Mining Memorials in Scotland

Author: Jim Henry

Over the last few years, I have been gathering information about and visiting and photographing memorials in Scotland dedicated to mining related matters. The purpose of the exercise was to identify the location of memorials so that they could be photographed and displayed in the National Mining Memorial Centre at National Mining Museum Scotland.

The Centre is open to anyone who wishes to reflect on those who worked in or lost their lives in the coal mining industry. There is an opportunity for them to record names and memories of anyone or anything they wish to be remembered. It also contains a small amount of interpretation about the danger of mining and the ways in which various people strove to improve conditions over many decades. 

Whilst the photographs at the Memorial Centre are a poignant reminder of the past, I was aware that none were named and not all we then knew about were displayed. It occurred to me that a booklet might be produced to provide information on the known memorials for placing in the Memorial Centre. I discussed this with Ellie Swinbank who is the Keeper at the National Mining Museum Scotland who was enthusiastic and encouraged me to get on with it.

I decided to see if I had missed any memorials and, as the weeks progressed, it appeared that I had missed more than a few. Internet searches yielded a great many more than I was previously aware of and I wanted to see the memorials for myself. The first one I visited and photographed was the memorial to the Valleyfield Colliery in Fife which was on route to a family get together. However it was my next memorial visit that really set me on the photography trail. Robin had not managed to find the memorial to the Catholic miners killed in the Blantyre disaster. I knew this was in the sprawling Dunbeath Cemetery in London Road, Glasgow, but my first attempt revealed why Robin had been equally unsuccessful. However, a subsequent visit when staff were present was, thanks to a very helpful member of staff was successful.

I was shown the leaning and blackened stone which carried a short and difficult to read inscription briefly noting its purpose on one face, whilst the other three faces recorded the names and ages of the 60 plus miners, men and boys it was dedicated to. I feel saddened that the memorial appears so neglected given the violent nature of the explosion that killed them and the subsequent suffering of their families. It was then that I resolved to visit all the memorials and capture a photograph for my own records. I have currently visited almost all the memorials I know about and it has been quite revealling.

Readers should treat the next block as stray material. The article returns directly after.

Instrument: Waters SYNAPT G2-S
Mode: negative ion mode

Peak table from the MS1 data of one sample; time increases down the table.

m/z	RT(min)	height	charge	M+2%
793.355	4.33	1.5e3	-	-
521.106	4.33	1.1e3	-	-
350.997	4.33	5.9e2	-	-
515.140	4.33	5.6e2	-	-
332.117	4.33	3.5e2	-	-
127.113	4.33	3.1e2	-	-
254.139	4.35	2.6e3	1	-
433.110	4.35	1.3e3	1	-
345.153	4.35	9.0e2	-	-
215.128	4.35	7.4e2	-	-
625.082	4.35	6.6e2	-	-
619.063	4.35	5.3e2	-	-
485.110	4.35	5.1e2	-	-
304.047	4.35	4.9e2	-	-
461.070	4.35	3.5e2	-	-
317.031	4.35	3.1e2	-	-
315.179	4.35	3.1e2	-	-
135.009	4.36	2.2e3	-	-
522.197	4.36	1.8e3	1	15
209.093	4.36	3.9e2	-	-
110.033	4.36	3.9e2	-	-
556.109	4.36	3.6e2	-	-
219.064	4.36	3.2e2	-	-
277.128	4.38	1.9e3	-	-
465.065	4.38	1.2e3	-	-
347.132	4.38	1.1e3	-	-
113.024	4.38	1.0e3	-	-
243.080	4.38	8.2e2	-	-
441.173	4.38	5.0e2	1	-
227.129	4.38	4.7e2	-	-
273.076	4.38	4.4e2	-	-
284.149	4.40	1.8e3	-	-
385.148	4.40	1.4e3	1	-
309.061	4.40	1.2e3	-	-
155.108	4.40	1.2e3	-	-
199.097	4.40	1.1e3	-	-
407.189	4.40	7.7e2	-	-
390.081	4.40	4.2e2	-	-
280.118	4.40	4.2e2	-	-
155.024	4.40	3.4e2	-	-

Whilst some, like the Mosside Disaster Memorial in Airdrie, have been vandalized, and others, like the memorial stones to the 7 villages of the Doon Valley near Dalmellington are wildy overgrown, most are in good condition and do those who they remember proud.

The project is currently being drawn together and the booklet is almost ready to print off and place in the Memorial Centre thanks to the skills of fellow volunteer, Catherine Dickson.

However, the booklet is not a final version as I fully expect there will be additions to be made as new memorials are erected and, as has been the case at Cambuslang and Blackridge, memorials have been moved, redesigned or demolished.

The list of the known memorials is provided as a state of knowledge right now, and if anyone knows of any others I have missed, I would be delighted know about them, including details of the purpose, location together with a photograph. To read the list, or contact Jim, please see National Mining Museum's website.